Ring Cup winners to be rewarded with qualifier berth
The winners of next year's Christy Ring Cup will gain entry into the mainstream hurling championship at All-Ireland preliminary qualifier stage if a new motion to next year's Congress is passed.
An Antrim motion, passed at this year's Congress, had called for winners of the secondary competition to be admitted to the Leinster Championship in the same year and not the following year as is currently allowed for.
But the implications of that had a serious knock-on effect and, after discussions with Leinster Council and Antrim, it was decided at Saturday's Central Council meeting to frame a motion that allows for entry into a preliminary qualifier against one of the three beaten Leinster quarter-finalists.
The potential change will not affect Meath's right to play in the Leinster Championship round-robin in 2017 as the current Christy Ring Cup champions.
The GAA has also confirmed that the mark, which will be introduced for clean catches from kick-outs between the two 45s from January 2017 onwards, will be trialled in third-level league Division One matches later this year, which will be officiated by members of the national referees panel.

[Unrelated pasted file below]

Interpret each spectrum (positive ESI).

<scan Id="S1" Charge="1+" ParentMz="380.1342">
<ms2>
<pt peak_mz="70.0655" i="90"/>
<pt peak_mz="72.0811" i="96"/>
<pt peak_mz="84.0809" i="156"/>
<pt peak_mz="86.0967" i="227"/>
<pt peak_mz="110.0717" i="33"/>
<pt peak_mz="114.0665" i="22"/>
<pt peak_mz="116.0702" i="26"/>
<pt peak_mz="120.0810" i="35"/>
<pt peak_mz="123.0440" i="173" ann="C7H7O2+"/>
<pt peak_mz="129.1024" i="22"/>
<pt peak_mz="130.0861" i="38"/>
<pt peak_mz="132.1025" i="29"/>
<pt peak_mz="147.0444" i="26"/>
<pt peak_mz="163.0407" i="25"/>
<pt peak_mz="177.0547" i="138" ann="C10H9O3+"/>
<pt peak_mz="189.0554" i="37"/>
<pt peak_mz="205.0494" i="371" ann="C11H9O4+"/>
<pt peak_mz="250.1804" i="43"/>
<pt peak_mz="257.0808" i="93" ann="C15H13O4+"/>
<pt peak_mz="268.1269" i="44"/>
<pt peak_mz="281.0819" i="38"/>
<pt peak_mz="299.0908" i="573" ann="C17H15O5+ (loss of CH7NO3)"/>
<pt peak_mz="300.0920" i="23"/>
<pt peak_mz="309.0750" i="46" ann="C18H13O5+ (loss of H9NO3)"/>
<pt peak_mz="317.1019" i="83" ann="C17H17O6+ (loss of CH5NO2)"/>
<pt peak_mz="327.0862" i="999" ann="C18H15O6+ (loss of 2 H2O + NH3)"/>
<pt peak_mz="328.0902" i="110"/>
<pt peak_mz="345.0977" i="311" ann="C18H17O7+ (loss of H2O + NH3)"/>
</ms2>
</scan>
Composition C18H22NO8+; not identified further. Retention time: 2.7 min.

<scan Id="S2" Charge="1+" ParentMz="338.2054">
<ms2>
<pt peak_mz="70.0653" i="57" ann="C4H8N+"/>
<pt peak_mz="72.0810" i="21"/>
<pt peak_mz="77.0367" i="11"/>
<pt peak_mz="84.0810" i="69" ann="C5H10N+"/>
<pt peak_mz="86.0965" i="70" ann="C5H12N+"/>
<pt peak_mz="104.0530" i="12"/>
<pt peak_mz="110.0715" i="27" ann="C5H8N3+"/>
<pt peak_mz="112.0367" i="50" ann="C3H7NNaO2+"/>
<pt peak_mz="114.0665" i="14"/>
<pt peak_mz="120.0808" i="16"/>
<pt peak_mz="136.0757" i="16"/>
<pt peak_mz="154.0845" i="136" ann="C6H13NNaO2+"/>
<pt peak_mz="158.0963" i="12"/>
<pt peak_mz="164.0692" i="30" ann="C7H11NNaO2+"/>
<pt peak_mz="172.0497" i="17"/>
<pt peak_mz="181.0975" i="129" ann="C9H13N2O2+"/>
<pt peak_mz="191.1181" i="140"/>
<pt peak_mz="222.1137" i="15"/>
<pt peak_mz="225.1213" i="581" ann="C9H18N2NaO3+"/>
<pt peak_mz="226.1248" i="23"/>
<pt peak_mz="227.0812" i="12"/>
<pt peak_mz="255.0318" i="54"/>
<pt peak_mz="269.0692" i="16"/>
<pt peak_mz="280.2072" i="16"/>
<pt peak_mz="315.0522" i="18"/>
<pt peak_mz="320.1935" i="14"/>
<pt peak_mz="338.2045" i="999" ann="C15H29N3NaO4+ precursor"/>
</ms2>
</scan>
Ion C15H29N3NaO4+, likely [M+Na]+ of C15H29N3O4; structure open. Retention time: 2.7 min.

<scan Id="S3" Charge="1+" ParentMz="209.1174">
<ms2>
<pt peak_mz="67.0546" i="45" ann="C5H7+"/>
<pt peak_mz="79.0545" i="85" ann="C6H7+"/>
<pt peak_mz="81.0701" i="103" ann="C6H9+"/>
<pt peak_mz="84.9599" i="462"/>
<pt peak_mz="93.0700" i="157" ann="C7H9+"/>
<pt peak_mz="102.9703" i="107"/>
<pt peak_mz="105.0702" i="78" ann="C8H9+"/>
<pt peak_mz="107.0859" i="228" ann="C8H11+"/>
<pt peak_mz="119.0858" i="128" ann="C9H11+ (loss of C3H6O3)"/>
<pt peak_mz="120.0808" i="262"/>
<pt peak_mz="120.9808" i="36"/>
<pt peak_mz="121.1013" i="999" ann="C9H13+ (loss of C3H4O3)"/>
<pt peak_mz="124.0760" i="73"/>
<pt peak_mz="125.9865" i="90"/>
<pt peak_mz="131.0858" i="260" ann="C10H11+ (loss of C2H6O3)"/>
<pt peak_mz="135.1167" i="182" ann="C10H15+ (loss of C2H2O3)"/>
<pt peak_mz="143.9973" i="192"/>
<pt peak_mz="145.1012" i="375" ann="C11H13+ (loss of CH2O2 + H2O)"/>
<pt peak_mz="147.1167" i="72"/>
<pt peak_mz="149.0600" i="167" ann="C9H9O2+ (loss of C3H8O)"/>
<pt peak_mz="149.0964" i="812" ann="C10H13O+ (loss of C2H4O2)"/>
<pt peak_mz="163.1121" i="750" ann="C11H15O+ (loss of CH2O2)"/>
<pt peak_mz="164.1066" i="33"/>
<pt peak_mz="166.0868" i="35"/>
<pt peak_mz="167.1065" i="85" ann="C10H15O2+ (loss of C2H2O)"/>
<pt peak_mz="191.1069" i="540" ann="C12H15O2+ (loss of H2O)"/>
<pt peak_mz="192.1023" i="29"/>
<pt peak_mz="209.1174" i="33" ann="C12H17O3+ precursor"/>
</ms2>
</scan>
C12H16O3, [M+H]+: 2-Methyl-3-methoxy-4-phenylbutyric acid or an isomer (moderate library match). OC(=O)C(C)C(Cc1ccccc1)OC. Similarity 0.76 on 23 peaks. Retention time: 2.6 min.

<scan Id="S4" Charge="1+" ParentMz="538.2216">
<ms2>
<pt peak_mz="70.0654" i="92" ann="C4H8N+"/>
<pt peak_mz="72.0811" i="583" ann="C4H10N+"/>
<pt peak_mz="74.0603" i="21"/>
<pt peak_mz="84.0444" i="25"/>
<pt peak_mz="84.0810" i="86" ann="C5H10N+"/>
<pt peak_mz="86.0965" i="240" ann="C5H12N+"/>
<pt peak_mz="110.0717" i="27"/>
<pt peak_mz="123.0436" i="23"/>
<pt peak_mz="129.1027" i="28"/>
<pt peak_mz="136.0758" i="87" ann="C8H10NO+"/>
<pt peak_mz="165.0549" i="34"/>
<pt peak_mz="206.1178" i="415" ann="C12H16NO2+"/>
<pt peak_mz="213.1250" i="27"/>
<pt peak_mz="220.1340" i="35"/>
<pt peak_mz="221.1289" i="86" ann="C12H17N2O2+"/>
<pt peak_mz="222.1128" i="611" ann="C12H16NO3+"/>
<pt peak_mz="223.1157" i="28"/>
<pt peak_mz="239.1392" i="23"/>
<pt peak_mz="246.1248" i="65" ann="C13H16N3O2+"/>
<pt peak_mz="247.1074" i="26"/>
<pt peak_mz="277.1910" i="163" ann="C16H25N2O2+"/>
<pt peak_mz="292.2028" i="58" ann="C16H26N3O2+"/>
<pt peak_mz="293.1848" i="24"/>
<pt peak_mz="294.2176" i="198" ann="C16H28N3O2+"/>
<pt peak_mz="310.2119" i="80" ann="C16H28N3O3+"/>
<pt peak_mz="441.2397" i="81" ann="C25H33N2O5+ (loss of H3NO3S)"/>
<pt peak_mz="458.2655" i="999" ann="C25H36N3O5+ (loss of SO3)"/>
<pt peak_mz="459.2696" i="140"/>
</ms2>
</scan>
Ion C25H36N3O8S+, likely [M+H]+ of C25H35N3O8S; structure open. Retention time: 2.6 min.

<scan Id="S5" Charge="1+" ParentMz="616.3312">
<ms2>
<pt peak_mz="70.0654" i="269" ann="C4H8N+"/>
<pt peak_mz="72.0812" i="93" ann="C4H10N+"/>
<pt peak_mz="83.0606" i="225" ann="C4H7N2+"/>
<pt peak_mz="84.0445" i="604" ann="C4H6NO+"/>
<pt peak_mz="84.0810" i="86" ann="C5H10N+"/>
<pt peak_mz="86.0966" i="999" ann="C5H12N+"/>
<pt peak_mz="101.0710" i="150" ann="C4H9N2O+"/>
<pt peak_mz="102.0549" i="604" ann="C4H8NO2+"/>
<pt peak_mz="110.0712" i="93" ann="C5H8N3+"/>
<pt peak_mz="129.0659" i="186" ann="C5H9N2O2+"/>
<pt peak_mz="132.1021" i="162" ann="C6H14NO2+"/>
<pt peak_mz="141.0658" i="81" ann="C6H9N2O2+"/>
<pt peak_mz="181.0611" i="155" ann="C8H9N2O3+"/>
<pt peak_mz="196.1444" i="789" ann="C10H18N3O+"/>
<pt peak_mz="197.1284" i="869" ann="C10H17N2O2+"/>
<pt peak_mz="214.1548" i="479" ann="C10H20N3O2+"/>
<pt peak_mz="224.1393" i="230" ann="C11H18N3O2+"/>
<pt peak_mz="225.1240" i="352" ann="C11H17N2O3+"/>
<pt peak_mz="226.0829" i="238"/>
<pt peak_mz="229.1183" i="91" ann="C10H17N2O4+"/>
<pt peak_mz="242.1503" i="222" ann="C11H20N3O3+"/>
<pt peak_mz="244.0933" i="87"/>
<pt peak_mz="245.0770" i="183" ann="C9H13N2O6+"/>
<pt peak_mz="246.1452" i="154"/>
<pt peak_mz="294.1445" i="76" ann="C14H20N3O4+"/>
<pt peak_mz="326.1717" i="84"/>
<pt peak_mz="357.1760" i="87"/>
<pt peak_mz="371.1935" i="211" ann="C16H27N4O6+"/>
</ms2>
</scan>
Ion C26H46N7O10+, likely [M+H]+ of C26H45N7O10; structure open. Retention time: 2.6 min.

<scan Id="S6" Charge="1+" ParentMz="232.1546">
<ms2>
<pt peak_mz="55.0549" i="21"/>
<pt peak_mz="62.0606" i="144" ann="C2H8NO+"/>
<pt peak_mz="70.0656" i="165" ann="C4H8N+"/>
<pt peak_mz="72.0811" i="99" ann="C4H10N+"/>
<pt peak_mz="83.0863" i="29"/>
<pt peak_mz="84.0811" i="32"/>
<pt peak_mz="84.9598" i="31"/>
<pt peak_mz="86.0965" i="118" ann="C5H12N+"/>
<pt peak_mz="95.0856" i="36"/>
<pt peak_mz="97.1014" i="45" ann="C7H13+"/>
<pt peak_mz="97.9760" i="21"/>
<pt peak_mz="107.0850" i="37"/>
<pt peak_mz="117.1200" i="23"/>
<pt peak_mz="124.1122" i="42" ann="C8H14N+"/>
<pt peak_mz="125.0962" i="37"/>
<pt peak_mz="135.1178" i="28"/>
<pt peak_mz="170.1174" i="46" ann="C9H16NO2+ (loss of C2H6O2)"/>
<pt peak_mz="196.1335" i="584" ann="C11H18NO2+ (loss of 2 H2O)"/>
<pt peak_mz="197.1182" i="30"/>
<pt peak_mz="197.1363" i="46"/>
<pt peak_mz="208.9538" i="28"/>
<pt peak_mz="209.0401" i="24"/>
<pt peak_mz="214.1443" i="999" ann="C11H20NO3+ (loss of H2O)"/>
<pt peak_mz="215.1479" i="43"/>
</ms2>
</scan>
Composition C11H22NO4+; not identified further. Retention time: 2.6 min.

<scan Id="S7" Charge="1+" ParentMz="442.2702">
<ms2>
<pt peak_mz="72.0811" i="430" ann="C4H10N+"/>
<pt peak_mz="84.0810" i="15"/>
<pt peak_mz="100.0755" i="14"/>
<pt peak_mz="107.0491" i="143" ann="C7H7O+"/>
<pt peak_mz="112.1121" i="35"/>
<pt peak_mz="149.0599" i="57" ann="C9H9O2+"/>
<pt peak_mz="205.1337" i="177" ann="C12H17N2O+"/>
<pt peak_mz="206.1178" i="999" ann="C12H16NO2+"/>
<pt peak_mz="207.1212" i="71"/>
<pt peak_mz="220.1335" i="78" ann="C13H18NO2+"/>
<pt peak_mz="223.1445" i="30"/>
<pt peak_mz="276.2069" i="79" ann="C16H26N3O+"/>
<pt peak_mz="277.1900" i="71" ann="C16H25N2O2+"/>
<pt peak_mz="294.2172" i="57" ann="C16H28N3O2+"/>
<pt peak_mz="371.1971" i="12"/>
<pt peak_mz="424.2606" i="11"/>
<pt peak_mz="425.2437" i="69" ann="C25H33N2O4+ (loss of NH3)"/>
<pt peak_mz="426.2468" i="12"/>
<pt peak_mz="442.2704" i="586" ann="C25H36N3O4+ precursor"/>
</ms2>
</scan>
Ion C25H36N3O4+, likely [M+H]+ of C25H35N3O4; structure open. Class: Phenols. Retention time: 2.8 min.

It follows meetings between members of the GAA's Standing Rules Committee, headed by Jarlath Burns, members of the National Referees Committee and senior inter-county referees following requests for clarity around the new rule.
The mark will be signalled when the ball is caught and a referee blows his whistle. The player will then have the option of stopping to indicate he is taking his free-kick option or playing on.
If he plays on he will be allowed four steps before a "challenge", as specified in the rule is allowed. Central Council have clarified that a "challenge" is defined as a tackle.
The player who takes the catch must have both feet planted on or beyond the 45-metre line to be awarded the mark.
Players cannot score directly from a mark.
Central Council has also agreed that London can play all their Allianz League Division 4 football games in 2017 away from home as Ruislip is being redeveloped but will play all their 2018 games in the competition at home as a consequence.
The GAA will press ahead with a separate All-Ireland U-17 Championship next year which will be organised on a provincial basis to accommodate players who will miss out on their 'last year' as minors when the All-Ireland minor championships switches to an U-17 competition in 2018.
The All-Ireland minor competitions in hurling and football will continue as normal U-18 competitions in 2017.
The U-17 finals in both football and hurling will be played in Croke Park in August in conjunction with major games in the All-Ireland Senior championships.
It has been left to the discretion of each county as to whether players may be selected for both U-17 and U-18 teams.